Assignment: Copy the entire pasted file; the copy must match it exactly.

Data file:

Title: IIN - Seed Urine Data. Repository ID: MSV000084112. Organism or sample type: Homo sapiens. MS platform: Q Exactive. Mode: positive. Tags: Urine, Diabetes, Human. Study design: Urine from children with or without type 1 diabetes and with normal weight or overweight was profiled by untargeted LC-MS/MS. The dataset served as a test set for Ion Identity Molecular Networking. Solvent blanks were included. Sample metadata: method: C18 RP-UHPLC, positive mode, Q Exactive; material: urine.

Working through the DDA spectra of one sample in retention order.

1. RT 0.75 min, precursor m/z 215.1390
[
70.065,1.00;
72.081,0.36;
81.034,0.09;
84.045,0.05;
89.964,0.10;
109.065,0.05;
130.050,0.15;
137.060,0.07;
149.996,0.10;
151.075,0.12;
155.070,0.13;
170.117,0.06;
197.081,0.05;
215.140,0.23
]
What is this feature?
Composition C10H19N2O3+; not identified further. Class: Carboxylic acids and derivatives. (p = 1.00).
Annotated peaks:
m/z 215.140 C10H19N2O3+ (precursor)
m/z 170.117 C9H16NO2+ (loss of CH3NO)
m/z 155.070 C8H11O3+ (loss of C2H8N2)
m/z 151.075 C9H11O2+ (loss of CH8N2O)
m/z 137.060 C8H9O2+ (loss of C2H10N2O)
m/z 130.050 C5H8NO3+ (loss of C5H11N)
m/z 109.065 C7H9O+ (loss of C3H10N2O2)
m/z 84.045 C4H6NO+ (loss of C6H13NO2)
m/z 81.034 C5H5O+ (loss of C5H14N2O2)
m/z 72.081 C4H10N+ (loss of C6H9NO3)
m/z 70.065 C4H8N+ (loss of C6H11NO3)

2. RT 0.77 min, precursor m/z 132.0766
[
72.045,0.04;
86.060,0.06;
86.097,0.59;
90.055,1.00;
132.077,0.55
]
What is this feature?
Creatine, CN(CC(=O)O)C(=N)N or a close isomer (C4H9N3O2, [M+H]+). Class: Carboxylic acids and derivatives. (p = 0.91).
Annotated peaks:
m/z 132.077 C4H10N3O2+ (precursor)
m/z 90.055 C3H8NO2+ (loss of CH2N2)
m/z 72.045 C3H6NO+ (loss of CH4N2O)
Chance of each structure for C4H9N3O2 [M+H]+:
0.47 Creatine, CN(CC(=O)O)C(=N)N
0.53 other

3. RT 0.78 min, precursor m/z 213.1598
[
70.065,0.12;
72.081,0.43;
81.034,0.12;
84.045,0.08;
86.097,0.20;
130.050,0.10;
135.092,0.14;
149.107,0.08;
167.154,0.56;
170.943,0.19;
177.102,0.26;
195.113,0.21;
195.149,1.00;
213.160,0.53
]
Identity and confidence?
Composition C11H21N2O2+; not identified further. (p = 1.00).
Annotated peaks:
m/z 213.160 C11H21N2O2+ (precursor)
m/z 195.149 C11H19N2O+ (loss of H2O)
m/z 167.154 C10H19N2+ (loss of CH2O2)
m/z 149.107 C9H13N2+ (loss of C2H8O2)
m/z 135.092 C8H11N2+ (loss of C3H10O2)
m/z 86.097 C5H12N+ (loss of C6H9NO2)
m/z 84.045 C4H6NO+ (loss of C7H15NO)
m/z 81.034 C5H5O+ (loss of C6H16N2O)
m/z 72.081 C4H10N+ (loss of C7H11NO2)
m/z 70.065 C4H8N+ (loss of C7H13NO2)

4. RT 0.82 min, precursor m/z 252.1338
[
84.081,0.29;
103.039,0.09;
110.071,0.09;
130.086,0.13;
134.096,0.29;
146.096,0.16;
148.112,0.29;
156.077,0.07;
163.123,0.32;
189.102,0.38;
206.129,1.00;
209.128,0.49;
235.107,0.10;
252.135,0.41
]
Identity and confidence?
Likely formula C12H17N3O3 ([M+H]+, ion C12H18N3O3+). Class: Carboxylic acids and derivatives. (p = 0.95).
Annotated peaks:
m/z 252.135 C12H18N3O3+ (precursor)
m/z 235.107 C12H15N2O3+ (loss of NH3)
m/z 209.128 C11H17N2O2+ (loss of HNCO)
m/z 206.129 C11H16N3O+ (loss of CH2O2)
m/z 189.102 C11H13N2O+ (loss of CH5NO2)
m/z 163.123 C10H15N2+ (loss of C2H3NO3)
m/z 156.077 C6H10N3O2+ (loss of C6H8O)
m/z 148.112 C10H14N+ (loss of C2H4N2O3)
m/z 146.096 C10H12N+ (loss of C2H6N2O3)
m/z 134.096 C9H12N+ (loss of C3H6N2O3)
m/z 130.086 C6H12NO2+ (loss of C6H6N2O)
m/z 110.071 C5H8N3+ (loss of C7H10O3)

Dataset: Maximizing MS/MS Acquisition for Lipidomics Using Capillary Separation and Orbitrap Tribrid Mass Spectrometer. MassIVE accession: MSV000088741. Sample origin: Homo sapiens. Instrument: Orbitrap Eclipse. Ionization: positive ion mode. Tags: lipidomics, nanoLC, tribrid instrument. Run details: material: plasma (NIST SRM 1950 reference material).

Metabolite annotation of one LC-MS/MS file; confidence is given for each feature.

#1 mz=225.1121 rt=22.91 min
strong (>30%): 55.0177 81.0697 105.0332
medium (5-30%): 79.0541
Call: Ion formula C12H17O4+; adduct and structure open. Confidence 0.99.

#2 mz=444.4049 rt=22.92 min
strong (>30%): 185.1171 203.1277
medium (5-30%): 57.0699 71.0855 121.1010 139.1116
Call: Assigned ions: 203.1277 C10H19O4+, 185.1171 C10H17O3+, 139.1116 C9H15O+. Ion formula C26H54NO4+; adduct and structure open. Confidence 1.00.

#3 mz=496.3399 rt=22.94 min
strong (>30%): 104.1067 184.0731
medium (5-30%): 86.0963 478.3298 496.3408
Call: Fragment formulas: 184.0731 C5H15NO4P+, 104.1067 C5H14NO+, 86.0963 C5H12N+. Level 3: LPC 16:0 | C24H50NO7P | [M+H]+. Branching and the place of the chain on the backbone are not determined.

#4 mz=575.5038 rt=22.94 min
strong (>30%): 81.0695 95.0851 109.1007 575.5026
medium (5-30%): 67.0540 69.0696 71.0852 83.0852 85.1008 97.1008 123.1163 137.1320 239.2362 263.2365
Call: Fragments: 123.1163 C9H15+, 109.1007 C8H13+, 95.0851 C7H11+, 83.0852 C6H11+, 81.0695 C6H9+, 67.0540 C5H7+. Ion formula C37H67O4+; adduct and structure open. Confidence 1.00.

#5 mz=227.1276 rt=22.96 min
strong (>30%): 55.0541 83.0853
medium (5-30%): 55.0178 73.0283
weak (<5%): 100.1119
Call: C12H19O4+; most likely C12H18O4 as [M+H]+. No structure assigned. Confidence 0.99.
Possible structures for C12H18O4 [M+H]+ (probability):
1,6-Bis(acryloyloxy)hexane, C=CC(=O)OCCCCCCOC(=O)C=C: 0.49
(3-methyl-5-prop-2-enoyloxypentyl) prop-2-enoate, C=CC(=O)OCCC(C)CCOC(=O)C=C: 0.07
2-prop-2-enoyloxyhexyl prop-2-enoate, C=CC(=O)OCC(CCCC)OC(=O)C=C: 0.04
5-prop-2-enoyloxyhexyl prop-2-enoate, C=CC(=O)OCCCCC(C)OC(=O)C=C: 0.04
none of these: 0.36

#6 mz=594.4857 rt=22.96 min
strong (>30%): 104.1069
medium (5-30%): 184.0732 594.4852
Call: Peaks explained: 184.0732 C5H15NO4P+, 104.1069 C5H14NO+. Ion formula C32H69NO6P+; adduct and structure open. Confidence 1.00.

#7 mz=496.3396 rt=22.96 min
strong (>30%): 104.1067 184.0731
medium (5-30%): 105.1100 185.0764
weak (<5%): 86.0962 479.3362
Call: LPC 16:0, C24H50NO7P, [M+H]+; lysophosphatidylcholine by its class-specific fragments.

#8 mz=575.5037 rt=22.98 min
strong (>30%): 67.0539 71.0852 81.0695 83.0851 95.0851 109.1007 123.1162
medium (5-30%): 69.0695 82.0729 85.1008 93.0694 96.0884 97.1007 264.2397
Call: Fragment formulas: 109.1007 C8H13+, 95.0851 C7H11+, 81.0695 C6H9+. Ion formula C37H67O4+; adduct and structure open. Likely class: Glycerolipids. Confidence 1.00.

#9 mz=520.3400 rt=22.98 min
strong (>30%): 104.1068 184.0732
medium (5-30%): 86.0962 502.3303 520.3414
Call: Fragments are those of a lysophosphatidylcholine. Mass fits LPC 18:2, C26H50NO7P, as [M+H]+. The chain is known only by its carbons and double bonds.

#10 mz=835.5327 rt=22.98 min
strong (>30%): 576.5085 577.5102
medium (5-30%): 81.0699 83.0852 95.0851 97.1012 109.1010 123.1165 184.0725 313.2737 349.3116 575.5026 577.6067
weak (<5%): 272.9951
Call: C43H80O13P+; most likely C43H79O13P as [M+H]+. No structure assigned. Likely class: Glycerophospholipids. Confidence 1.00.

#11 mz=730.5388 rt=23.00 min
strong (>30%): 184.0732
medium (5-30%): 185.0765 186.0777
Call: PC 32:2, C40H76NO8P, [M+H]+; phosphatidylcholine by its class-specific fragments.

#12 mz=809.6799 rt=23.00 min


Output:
Title: IIN - Seed Urine Data. Repository ID: MSV000084112. Organism or sample type: Homo sapiens. MS platform: Q Exactive. Mode: positive. Tags: Urine, Diabetes, Human. Study design: Urine from children with or without type 1 diabetes and with normal weight or overweight was profiled by untargeted LC-MS/MS. The dataset served as a test set for Ion Identity Molecular Networking. Solvent blanks were included. Sample metadata: method: C18 RP-UHPLC, positive mode, Q Exactive; material: urine.

Working through the DDA spectra of one sample in retention order.

1. RT 0.75 min, precursor m/z 215.1390
[
70.065,1.00;
72.081,0.36;
81.034,0.09;
84.045,0.05;
89.964,0.10;
109.065,0.05;
130.050,0.15;
137.060,0.07;
149.996,0.10;
151.075,0.12;
155.070,0.13;
170.117,0.06;
197.081,0.05;
215.140,0.23
]
What is this feature?
Composition C10H19N2O3+; not identified further. Class: Carboxylic acids and derivatives. (p = 1.00).
Annotated peaks:
m/z 215.140 C10H19N2O3+ (precursor)
m/z 170.117 C9H16NO2+ (loss of CH3NO)
m/z 155.070 C8H11O3+ (loss of C2H8N2)
m/z 151.075 C9H11O2+ (loss of CH8N2O)
m/z 137.060 C8H9O2+ (loss of C2H10N2O)
m/z 130.050 C5H8NO3+ (loss of C5H11N)
m/z 109.065 C7H9O+ (loss of C3H10N2O2)
m/z 84.045 C4H6NO+ (loss of C6H13NO2)
m/z 81.034 C5H5O+ (loss of C5H14N2O2)
m/z 72.081 C4H10N+ (loss of C6H9NO3)
m/z 70.065 C4H8N+ (loss of C6H11NO3)

2. RT 0.77 min, precursor m/z 132.0766
[
72.045,0.04;
86.060,0.06;
86.097,0.59;
90.055,1.00;
132.077,0.55
]
What is this feature?
Creatine, CN(CC(=O)O)C(=N)N or a close isomer (C4H9N3O2, [M+H]+). Class: Carboxylic acids and derivatives. (p = 0.91).
Annotated peaks:
m/z 132.077 C4H10N3O2+ (precursor)
m/z 90.055 C3H8NO2+ (loss of CH2N2)
m/z 72.045 C3H6NO+ (loss of CH4N2O)
Chance of each structure for C4H9N3O2 [M+H]+:
0.47 Creatine, CN(CC(=O)O)C(=N)N
0.53 other

3. RT 0.78 min, precursor m/z 213.1598
[
70.065,0.12;
72.081,0.43;
81.034,0.12;
84.045,0.08;
86.097,0.20;
130.050,0.10;
135.092,0.14;
149.107,0.08;
167.154,0.56;
170.943,0.19;
177.102,0.26;
195.113,0.21;
195.149,1.00;
213.160,0.53
]
Identity and confidence?
Composition C11H21N2O2+; not identified further. (p = 1.00).
Annotated peaks:
m/z 213.160 C11H21N2O2+ (precursor)
m/z 195.149 C11H19N2O+ (loss of H2O)
m/z 167.154 C10H19N2+ (loss of CH2O2)
m/z 149.107 C9H13N2+ (loss of C2H8O2)
m/z 135.092 C8H11N2+ (loss of C3H10O2)
m/z 86.097 C5H12N+ (loss of C6H9NO2)
m/z 84.045 C4H6NO+ (loss of C7H15NO)
m/z 81.034 C5H5O+ (loss of C6H16N2O)
m/z 72.081 C4H10N+ (loss of C7H11NO2)
m/z 70.065 C4H8N+ (loss of C7H13NO2)

4. RT 0.82 min, precursor m/z 252.1338
[
84.081,0.29;
103.039,0.09;
110.071,0.09;
130.086,0.13;
134.096,0.29;
146.096,0.16;
148.112,0.29;
156.077,0.07;
163.123,0.32;
189.102,0.38;
206.129,1.00;
209.128,0.49;
235.107,0.10;
252.135,0.41
]
Identity and confidence?
Likely formula C12H17N3O3 ([M+H]+, ion C12H18N3O3+). Class: Carboxylic acids and derivatives. (p = 0.95).
Annotated peaks:
m/z 252.135 C12H18N3O3+ (precursor)
m/z 235.107 C12H15N2O3+ (loss of NH3)
m/z 209.128 C11H17N2O2+ (loss of HNCO)
m/z 206.129 C11H16N3O+ (loss of CH2O2)
m/z 189.102 C11H13N2O+ (loss of CH5NO2)
m/z 163.123 C10H15N2+ (loss of C2H3NO3)
m/z 156.077 C6H10N3O2+ (loss of C6H8O)
m/z 148.112 C10H14N+ (loss of C2H4N2O3)
m/z 146.096 C10H12N+ (loss of C2H6N2O3)
m/z 134.096 C9H12N+ (loss of C3H6N2O3)
m/z 130.086 C6H12NO2+ (loss of C6H6N2O)
m/z 110.071 C5H8N3+ (loss of C7H10O3)

Dataset: Maximizing MS/MS Acquisition for Lipidomics Using Capillary Separation and Orbitrap Tribrid Mass Spectrometer. MassIVE accession: MSV000088741. Sample origin: Homo sapiens. Instrument: Orbitrap Eclipse. Ionization: positive ion mode. Tags: lipidomics, nanoLC, tribrid instrument. Run details: material: plasma (NIST SRM 1950 reference material).

Metabolite annotation of one LC-MS/MS file; confidence is given for each feature.

#1 mz=225.1121 rt=22.91 min
strong (>30%): 55.0177 81.0697 105.0332
medium (5-30%): 79.0541
Call: Ion formula C12H17O4+; adduct and structure open. Confidence 0.99.

#2 mz=444.4049 rt=22.92 min
strong (>30%): 185.1171 203.1277
medium (5-30%): 57.0699 71.0855 121.1010 139.1116
Call: Assigned ions: 203.1277 C10H19O4+, 185.1171 C10H17O3+, 139.1116 C9H15O+. Ion formula C26H54NO4+; adduct and structure open. Confidence 1.00.

#3 mz=496.3399 rt=22.94 min
strong (>30%): 104.1067 184.0731
medium (5-30%): 86.0963 478.3298 496.3408
Call: Fragment formulas: 184.0731 C5H15NO4P+, 104.1067 C5H14NO+, 86.0963 C5H12N+. Level 3: LPC 16:0 | C24H50NO7P | [M+H]+. Branching and the place of the chain on the backbone are not determined.

#4 mz=575.5038 rt=22.94 min
strong (>30%): 81.0695 95.0851 109.1007 575.5026
medium (5-30%): 67.0540 69.0696 71.0852 83.0852 85.1008 97.1008 123.1163 137.1320 239.2362 263.2365
Call: Fragments: 123.1163 C9H15+, 109.1007 C8H13+, 95.0851 C7H11+, 83.0852 C6H11+, 81.0695 C6H9+, 67.0540 C5H7+. Ion formula C37H67O4+; adduct and structure open. Confidence 1.00.

#5 mz=227.1276 rt=22.96 min
strong (>30%): 55.0541 83.0853
medium (5-30%): 55.0178 73.0283
weak (<5%): 100.1119
Call: C12H19O4+; most likely C12H18O4 as [M+H]+. No structure assigned. Confidence 0.99.
Possible structures for C12H18O4 [M+H]+ (probability):
1,6-Bis(acryloyloxy)hexane, C=CC(=O)OCCCCCCOC(=O)C=C: 0.49
(3-methyl-5-prop-2-enoyloxypentyl) prop-2-enoate, C=CC(=O)OCCC(C)CCOC(=O)C=C: 0.07
2-prop-2-enoyloxyhexyl prop-2-enoate, C=CC(=O)OCC(CCCC)OC(=O)C=C: 0.04
5-prop-2-enoyloxyhexyl prop-2-enoate, C=CC(=O)OCCCCC(C)OC(=O)C=C: 0.04
none of these: 0.36

#6 mz=594.4857 rt=22.96 min
strong (>30%): 104.1069
medium (5-30%): 184.0732 594.4852
Call: Peaks explained: 184.0732 C5H15NO4P+, 104.1069 C5H14NO+. Ion formula C32H69NO6P+; adduct and structure open. Confidence 1.00.

#7 mz=496.3396 rt=22.96 min
strong (>30%): 104.1067 184.0731
medium (5-30%): 105.1100 185.0764
weak (<5%): 86.0962 479.3362
Call: LPC 16:0, C24H50NO7P, [M+H]+; lysophosphatidylcholine by its class-specific fragments.

#8 mz=575.5037 rt=22.98 min
strong (>30%): 67.0539 71.0852 81.0695 83.0851 95.0851 109.1007 123.1162
medium (5-30%): 69.0695 82.0729 85.1008 93.0694 96.0884 97.1007 264.2397
Call: Fragment formulas: 109.1007 C8H13+, 95.0851 C7H11+, 81.0695 C6H9+. Ion formula C37H67O4+; adduct and structure open. Likely class: Glycerolipids. Confidence 1.00.

#9 mz=520.3400 rt=22.98 min
strong (>30%): 104.1068 184.0732
medium (5-30%): 86.0962 502.3303 520.3414
Call: Fragments are those of a lysophosphatidylcholine. Mass fits LPC 18:2, C26H50NO7P, as [M+H]+. The chain is known only by its carbons and double bonds.

#10 mz=835.5327 rt=22.98 min
strong (>30%): 576.5085 577.5102
medium (5-30%): 81.0699 83.0852 95.0851 97.1012 109.1010 123.1165 184.0725 313.2737 349.3116 575.5026 577.6067
weak (<5%): 272.9951
Call: C43H80O13P+; most likely C43H79O13P as [M+H]+. No structure assigned. Likely class: Glycerophospholipids. Confidence 1.00.

#11 mz=730.5388 rt=23.00 min
strong (>30%): 184.0732
medium (5-30%): 185.0765 186.0777
Call: PC 32:2, C40H76NO8P, [M+H]+; phosphatidylcholine by its class-specific fragments.

#12 mz=809.6799 rt=23.00 min